“I was struck by how keenly he listened to the synod’s speakers, and how well he understood the issues facing the Church in both North and South America,” Archbishop Chaput said as he recalled meeting the future Pope in 1997. “But mainly I remember the warmth of his personality and how generously he greeted me as a brother.”
“He liked my Synod intervention because I referenced Charles Borromeo, one of his favorite saints,” he added. “The portrait he gave me is Mary, the Virgin of Desatanudos, an Argentine devotion that originally began in Germany. In the portrait, Mary is seen untying knots, and the knots are the difficulties in our life as a Church.”

Salt and Light: What does Pope Francis mean for the Church?

Sunday, March 17, 2013

Fr. Robert Barron: Rome Report #7

The First Angelus Address of Pope Francis

Homily of Pope Francis: Sunday, March 17

Pope Francis greets St. Anne parishioners after mass - Sunday, March 17


Saturday, March 16, 2013

Ireland's Call by Celtic Thunder


Archbishop Chaput: A New Holy Father and the Legacy of a Name

The following comes from Archbishop Chaput at Catholic Philly:

Francis is the name of several extraordinary saints.  Francis Xavier, cofounder of the Jesuits, is one of history’s greatest missionaries.  Francis Borgia, a member of one of the most famous (and infamous) families of the Renaissance, turned away from wealth and privilege, joined the Society of Jesus and rose to become its superior general.  And Francis De Sales, the great mystical writer, ascetic and bishop, founded a religious order of women with St. Jane De Chantal.  He also worked closely with the Capuchin Franciscans to preach a renewed Catholic faith in his diocese in the wake of the Reformation.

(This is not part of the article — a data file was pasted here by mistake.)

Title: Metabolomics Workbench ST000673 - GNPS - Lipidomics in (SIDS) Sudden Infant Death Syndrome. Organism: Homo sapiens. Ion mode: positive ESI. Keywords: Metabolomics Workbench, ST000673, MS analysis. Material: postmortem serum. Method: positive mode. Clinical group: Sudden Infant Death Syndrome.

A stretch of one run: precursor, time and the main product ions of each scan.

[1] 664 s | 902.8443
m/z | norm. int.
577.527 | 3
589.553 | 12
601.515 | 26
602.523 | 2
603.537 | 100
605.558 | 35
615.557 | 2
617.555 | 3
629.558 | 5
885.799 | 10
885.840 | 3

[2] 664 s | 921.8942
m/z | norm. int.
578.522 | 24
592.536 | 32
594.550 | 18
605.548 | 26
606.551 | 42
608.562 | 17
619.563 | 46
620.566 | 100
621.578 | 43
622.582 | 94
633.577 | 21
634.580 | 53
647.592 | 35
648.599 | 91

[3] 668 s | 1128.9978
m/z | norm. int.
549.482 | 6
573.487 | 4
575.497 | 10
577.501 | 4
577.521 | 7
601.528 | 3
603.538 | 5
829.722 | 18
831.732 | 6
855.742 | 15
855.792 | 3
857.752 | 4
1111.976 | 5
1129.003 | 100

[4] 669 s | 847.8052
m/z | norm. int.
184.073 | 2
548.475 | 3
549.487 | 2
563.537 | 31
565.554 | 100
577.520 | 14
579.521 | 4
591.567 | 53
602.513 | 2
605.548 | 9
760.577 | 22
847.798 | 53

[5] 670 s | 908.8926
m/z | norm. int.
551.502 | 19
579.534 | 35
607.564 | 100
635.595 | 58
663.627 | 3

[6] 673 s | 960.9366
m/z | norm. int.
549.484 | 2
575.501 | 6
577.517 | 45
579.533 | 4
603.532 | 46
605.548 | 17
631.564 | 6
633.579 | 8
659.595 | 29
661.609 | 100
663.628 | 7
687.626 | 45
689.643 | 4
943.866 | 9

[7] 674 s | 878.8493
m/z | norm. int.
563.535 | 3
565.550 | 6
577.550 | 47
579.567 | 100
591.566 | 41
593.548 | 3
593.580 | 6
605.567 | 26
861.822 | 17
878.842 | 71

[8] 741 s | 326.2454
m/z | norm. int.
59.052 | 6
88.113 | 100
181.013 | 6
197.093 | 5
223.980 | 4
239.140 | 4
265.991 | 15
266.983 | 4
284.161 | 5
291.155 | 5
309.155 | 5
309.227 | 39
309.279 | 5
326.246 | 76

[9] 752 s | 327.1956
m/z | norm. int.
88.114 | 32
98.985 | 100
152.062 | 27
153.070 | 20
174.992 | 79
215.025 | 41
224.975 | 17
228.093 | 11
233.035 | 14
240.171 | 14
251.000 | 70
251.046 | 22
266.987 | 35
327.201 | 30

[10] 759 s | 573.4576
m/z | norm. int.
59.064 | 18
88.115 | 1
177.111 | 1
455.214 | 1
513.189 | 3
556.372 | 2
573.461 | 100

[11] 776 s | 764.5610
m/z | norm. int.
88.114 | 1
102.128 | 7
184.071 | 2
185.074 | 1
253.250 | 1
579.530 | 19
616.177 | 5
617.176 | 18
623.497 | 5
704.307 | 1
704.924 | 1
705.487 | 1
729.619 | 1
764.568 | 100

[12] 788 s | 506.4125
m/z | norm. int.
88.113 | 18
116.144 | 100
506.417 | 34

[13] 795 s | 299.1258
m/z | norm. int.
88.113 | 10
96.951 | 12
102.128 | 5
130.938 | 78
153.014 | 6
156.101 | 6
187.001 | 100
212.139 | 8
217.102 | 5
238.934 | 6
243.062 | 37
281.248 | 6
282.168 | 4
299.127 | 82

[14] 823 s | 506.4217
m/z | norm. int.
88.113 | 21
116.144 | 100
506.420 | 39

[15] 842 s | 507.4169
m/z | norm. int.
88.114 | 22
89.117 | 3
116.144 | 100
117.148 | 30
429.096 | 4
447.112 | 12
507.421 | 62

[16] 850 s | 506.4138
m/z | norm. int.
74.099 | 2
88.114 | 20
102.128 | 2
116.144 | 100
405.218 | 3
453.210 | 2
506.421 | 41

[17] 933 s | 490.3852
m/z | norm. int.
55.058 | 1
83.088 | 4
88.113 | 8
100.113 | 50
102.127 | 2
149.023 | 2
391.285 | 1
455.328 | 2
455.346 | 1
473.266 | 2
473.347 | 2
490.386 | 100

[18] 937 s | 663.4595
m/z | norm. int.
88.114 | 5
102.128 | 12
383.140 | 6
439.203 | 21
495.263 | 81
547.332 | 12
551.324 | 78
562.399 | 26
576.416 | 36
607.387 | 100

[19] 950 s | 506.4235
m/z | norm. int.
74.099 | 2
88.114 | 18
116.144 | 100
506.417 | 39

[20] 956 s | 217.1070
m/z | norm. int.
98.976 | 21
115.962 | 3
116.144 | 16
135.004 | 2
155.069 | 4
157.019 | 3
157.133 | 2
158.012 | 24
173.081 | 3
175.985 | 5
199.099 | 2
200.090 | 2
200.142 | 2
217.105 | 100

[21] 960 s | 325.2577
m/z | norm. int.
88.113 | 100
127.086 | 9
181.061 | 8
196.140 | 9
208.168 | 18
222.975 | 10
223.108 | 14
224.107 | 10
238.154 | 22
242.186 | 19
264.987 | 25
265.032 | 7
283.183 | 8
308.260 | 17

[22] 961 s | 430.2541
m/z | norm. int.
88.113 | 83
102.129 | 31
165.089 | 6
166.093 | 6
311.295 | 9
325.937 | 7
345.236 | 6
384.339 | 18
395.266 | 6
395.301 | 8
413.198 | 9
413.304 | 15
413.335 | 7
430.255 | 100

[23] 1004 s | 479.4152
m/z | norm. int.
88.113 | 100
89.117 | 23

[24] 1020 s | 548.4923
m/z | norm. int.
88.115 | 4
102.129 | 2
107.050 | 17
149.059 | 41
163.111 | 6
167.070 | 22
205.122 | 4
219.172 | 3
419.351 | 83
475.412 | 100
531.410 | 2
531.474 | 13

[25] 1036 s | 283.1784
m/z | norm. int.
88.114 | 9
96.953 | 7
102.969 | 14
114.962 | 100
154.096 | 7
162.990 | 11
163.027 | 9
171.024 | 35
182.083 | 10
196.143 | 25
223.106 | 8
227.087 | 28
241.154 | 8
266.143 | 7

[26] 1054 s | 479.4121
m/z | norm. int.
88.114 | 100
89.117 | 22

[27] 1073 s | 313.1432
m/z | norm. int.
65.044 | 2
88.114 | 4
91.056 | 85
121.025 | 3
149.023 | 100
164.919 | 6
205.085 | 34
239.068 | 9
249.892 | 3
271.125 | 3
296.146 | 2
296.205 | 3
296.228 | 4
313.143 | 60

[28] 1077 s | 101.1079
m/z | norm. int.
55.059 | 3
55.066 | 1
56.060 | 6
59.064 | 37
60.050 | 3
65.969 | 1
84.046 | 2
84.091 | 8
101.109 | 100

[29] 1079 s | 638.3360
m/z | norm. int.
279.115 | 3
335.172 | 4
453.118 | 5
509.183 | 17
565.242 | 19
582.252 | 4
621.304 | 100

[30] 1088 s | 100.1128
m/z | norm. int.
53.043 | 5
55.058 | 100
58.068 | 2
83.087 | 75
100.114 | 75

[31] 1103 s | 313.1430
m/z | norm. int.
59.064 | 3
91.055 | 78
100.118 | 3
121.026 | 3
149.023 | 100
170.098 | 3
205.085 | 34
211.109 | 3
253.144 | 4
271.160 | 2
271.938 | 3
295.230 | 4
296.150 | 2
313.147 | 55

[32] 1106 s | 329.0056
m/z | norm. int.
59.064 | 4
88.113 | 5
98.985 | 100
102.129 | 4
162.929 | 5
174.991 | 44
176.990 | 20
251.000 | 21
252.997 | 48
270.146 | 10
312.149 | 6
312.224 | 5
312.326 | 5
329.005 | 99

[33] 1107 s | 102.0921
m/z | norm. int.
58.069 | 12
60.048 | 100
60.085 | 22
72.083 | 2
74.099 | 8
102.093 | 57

But the Francis most people remember when they hear the name, including many non-Christians and non-believers, is the Poverello, “the poor one” – St. Francis of Assisi.  This is the saint whose name our new Holy Father, Pope Francis, has chosen.  So it’s good to know a little bit about him.
St. Francis once said that “the saints lived lives of heroic virtue, [but] we are satisfied to talk about them.”  Francis himself wasn’t satisfied with pious words.  He wanted to act on the things he believed.  He called his brothers to live the Gospel with simplicity and honesty.  And that’s why he used the words sine glossa – “without gloss” — in his Testament.  He saw that the Gospel wasn’t complicated, but it was demanding and difficult.  The scholars and Church lawyers of his day in the 13th century had written commentaries called glosses.  And these glosses were very good at either explaining away the hard parts of the Gospel, or diminishing our need to follow Christ’s demands.  Francis wanted none of that.  He was a radical in the truest sense.  He wanted to experience discipleship at its root.